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I'm interested in drawing molecular connectivity graphs in TikZ. Using \node and child without any positions I am able to draw a tree diagram which is semi-useful as I can easily illustrate the hierarchical relationships of the implied z-matrix.

Here's an example for ethanol (CH3CH2OH) that I've been using in my dabblings.

\node[carbon] (C1) {C}
child {node [hydrogen] (H1) {H}}
child {node [hydrogen] (H2) {H}}
child {node [hydrogen] (H3) {H}}
child {node [carbon] (C2) {C}
child {node [hydrogen] (H4) {H}}
child {node [hydrogen] (H5) {H}}
child {node [oxygen] (O1) {O} child {node [hydrogen] (H6) {H}}}};
\draw [dashed] (H6) -- (H4);

A program like Graphviz, however, can take a similar graph and arrange the nodes automagically in a number of ways. The neato package in Graphviz can for instance arrange the nodes in a relaxed ball-and-spring fashion that is rather fitting for molecules. I've been looking through the TikZ documentation and have found mindmaps, petri nets, finite state automata, digraphs etc., however I have not seen any invocation of automatic layouts. Can it be done in TikZ?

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I would be very surprised to learn that this had been done. I don't know much about the algorithms involved, but I think that graphviz does a lot of work to figure out the placement of the nodes and implementing that in TeX would be quite a feat. It is possible to take the output of graphviz and feed it in to TikZ using, for example dot2tex: fauskes.net/code/dot2tex/documentation –  Andrew Stacey Feb 8 '11 at 12:21
    
@Andrew Stacey: On balance, dot2tex looks like a very good solution. Thanks. Optimal node placement does seem like a fairly gnarly problem, especially for dense graphs. Combinatorial explosions ahoy. –  Richard Terrett Feb 8 '11 at 13:28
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3 Answers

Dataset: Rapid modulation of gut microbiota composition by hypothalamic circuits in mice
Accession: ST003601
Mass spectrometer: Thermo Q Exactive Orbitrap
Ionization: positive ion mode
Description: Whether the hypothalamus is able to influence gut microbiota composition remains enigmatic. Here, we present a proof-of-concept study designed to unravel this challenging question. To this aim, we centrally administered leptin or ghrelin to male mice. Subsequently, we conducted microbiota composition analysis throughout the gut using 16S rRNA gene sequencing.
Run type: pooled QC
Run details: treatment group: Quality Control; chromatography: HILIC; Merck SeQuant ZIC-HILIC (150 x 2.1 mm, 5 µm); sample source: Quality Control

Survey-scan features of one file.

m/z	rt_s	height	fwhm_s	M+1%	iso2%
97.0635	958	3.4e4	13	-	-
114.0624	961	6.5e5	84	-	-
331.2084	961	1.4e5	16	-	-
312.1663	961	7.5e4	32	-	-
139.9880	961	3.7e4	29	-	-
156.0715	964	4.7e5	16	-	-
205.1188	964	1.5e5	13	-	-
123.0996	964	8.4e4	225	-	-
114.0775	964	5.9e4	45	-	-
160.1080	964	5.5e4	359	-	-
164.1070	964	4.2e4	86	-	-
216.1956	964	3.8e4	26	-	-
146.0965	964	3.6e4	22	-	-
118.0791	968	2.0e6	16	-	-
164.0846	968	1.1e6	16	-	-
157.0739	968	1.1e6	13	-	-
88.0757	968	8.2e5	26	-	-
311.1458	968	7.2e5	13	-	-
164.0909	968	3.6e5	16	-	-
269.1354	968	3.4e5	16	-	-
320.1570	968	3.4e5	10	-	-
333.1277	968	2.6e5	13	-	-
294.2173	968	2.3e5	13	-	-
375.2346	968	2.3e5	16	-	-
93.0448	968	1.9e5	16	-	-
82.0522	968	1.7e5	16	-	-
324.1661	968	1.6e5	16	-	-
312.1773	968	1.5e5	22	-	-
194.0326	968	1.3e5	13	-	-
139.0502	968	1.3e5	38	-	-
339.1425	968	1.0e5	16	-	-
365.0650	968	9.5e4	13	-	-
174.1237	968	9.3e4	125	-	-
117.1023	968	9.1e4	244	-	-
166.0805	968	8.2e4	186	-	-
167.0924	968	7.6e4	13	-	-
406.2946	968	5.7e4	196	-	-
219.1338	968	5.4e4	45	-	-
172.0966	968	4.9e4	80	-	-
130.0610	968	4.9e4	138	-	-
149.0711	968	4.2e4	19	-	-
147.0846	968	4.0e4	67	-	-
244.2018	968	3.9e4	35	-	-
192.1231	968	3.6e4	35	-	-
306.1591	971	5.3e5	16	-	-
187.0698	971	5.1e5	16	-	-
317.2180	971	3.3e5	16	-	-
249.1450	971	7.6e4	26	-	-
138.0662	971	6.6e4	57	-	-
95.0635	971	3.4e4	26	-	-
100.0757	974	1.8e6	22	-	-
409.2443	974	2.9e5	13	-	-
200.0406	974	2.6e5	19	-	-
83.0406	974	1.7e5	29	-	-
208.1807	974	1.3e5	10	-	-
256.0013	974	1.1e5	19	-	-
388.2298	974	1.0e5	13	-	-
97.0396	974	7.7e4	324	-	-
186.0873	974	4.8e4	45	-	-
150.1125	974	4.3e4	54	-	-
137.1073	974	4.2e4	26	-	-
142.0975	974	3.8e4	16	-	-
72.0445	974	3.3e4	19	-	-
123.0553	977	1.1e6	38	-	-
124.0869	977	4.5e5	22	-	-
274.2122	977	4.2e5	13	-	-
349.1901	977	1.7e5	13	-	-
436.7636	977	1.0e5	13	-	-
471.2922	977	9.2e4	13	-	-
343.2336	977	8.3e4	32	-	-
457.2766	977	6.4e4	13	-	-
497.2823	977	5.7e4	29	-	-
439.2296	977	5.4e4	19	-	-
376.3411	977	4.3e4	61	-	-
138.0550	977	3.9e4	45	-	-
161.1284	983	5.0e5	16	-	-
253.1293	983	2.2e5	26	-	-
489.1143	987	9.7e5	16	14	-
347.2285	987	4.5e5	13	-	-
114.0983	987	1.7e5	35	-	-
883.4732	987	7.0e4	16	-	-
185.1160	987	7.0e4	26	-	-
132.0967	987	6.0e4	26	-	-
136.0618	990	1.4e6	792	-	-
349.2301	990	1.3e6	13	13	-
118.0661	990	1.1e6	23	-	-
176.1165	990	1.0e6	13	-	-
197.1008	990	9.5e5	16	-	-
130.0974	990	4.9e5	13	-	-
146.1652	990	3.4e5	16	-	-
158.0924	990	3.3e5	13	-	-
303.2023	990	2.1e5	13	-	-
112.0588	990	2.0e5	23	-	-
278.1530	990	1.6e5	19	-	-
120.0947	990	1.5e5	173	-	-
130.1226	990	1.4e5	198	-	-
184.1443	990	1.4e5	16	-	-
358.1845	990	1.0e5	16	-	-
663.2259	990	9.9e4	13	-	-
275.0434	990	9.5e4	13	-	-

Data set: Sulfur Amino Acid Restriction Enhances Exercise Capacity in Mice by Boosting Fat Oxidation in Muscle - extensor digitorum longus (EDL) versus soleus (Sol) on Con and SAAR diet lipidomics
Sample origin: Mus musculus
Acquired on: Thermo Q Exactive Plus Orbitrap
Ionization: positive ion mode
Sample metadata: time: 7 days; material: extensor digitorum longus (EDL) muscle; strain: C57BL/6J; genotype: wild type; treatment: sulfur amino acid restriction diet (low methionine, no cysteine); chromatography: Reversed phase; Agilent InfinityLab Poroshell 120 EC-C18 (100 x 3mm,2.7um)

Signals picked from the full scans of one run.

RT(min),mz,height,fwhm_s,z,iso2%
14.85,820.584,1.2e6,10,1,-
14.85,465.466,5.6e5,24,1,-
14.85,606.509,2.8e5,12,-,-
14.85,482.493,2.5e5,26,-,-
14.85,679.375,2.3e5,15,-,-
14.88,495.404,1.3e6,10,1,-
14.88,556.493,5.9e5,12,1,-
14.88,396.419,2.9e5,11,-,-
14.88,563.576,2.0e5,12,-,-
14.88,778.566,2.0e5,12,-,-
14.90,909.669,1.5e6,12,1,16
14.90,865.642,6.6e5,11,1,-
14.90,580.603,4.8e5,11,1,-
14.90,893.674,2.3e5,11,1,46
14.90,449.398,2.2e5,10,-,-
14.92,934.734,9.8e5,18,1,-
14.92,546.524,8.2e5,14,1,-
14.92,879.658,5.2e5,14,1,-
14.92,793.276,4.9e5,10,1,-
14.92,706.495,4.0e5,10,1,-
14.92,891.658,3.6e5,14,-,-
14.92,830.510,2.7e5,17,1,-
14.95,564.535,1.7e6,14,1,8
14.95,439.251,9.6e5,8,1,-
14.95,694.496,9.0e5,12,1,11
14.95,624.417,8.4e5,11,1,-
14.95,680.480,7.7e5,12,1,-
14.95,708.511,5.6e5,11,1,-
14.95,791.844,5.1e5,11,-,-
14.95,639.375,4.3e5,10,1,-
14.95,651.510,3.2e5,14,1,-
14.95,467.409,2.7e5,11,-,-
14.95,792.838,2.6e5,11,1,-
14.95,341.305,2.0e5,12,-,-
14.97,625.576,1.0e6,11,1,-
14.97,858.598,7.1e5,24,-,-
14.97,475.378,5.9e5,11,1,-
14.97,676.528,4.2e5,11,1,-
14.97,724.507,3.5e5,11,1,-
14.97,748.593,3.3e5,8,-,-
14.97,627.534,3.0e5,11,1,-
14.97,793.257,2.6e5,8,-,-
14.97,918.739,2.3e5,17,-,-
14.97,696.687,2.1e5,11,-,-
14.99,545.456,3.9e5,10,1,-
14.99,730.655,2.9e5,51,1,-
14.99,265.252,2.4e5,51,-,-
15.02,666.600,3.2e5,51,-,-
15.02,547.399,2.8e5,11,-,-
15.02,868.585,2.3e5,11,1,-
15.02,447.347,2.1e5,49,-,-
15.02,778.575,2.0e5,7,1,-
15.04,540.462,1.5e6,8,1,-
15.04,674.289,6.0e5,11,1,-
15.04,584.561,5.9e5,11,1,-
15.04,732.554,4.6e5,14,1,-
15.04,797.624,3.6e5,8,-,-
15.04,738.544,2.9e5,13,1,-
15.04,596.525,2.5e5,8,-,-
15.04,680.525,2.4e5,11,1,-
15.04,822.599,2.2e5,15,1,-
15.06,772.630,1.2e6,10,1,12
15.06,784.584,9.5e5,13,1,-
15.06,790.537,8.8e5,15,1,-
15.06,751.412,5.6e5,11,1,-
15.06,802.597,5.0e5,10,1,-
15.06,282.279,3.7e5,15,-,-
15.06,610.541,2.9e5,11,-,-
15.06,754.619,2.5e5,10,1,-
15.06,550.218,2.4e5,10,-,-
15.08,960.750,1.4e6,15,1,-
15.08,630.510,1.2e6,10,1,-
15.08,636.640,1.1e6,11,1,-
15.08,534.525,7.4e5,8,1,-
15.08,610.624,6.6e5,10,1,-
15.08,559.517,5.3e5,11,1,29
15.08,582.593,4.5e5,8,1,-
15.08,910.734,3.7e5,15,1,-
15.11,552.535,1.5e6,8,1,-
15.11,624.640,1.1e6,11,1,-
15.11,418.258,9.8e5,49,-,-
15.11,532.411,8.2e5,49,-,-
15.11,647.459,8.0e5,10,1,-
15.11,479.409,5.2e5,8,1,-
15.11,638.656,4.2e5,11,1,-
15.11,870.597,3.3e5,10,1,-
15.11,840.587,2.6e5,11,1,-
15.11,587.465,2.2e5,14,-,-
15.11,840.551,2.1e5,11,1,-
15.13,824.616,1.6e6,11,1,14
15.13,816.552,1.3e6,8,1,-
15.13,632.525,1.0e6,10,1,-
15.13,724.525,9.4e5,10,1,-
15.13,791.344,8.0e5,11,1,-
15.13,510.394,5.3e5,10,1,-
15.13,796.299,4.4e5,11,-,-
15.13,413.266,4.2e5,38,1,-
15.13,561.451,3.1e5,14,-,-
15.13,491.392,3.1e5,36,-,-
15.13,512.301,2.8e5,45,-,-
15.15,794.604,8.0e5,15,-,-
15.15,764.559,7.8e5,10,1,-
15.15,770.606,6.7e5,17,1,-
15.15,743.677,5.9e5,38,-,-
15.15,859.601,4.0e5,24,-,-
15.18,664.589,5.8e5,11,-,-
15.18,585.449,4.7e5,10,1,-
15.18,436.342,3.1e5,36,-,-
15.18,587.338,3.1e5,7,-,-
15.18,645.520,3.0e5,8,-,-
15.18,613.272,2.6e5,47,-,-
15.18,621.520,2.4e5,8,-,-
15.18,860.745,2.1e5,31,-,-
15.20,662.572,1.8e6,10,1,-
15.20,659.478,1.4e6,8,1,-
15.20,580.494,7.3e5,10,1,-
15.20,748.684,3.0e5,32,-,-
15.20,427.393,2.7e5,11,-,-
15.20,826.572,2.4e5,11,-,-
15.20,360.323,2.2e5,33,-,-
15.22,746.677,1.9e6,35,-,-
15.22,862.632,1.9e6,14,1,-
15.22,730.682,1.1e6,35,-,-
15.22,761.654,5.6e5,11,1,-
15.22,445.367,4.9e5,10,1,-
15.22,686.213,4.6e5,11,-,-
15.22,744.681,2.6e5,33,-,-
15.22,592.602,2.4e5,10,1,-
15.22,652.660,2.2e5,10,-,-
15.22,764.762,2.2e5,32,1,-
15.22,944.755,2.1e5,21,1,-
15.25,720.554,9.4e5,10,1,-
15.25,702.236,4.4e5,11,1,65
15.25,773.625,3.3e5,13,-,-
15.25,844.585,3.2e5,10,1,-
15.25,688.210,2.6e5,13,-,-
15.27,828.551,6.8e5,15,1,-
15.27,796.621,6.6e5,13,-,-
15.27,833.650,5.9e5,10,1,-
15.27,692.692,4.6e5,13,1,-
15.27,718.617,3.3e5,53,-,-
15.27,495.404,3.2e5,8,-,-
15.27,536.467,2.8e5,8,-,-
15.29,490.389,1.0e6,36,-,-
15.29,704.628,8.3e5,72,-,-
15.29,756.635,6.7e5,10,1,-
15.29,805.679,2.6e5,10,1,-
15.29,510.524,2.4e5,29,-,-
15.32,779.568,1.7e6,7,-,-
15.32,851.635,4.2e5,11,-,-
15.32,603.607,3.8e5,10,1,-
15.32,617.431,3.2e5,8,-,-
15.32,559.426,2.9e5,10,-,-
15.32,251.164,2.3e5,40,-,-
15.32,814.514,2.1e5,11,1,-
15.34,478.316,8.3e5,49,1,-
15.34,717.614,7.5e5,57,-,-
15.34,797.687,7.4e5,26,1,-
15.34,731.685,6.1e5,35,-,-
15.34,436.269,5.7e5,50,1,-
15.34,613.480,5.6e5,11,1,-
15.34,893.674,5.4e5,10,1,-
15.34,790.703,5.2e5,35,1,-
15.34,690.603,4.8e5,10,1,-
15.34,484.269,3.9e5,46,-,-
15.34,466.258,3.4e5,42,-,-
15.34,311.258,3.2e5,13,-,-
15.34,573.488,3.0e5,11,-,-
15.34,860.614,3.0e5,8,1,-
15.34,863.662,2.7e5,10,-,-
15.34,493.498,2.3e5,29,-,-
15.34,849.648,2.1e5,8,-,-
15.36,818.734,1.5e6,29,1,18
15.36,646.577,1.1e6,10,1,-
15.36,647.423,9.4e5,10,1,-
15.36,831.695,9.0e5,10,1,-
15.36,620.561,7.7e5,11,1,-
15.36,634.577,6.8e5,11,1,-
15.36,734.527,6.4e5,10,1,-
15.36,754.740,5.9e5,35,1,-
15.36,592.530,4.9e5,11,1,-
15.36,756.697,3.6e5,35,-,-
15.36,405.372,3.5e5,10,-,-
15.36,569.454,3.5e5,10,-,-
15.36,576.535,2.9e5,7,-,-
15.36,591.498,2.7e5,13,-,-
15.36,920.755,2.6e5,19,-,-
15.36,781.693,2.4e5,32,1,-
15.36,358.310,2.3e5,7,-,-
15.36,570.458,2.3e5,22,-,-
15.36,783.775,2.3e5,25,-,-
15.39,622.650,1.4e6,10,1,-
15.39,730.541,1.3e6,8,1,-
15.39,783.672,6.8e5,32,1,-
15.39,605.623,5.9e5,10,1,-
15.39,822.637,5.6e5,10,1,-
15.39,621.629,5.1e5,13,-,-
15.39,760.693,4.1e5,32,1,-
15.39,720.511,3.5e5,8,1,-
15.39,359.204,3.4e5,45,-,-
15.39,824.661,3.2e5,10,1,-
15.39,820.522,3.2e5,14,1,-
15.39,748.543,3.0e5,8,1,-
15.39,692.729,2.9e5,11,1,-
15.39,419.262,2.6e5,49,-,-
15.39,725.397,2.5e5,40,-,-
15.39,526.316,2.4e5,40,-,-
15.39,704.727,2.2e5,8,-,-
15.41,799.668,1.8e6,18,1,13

up vote 9 down vote accepted

You are better with the excellent »chemfig« package. It is based on »PGF/TikZ« and offers an easy syntax.

\documentclass[11pt]{standalone}
\usepackage[T1]{fontenc}
\usepackage{chemfig}

\setatomsep{2em}

\begin{document}
  \chemfig{%
    H-C(-[2]H)(-[6]H)
    -C(-[2]H)(-[6]H)
    -O-H
  }
\end{document}

The package manual has the details.


enter image description here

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This package looks extremely useful and I thank you for bringing it to my attention, however it also seems to require explicit positioning of nodes/atoms. –  Richard Terrett Feb 8 '11 at 11:37
2  
But it's much easier than with any other related package I know. Sometimes you have to compromise. And I'm not aware of any solution with full automatism. –  Thorsten Donig Feb 8 '11 at 11:41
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Automatic (or algorithmic, as we call it in the manual) graph drawing is a feature that is currently being worked on in the PGF/TikZ repository. It also includes a standard set of algorithms similar to what GraphViz provides (some ideas are derived from the same research papers even). This feature is far from stable but will hopefully be finished sometime in 2011.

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@ Jannis Pohlmann - This is good news, thanks for the notification. –  Richard Terrett May 19 '11 at 11:07
    
I've mostly finished my work on graph drawing with TikZ. Neato and dot like placements are available in the repository on CVS. The results are presented on bit.ly/o6WF5y including a link to the PDF version of my thesis, which explains the new TikZ graph syntax, its Lua-based graph drawing engine and the spring/spring-electrical and layered drawing algorithms that were implemented. –  Jannis Pohlmann Oct 18 '11 at 15:04
    
So is it usable now? –  Thomas Ahle Mar 28 at 12:55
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I'm late to the party, but you can also check out dot2tex. It's far from perfect, but so is Graphviz. (You can use it with either Dot or Neato.)

You call it something like:

dot2tex --preproc --usepdflatex --nominsize --prog neato graph.dot \
  | dot2tex -o graph.tex --figonly --nominsize --prog neato

and it gives you back a file that uses PGF which you can \include in your document.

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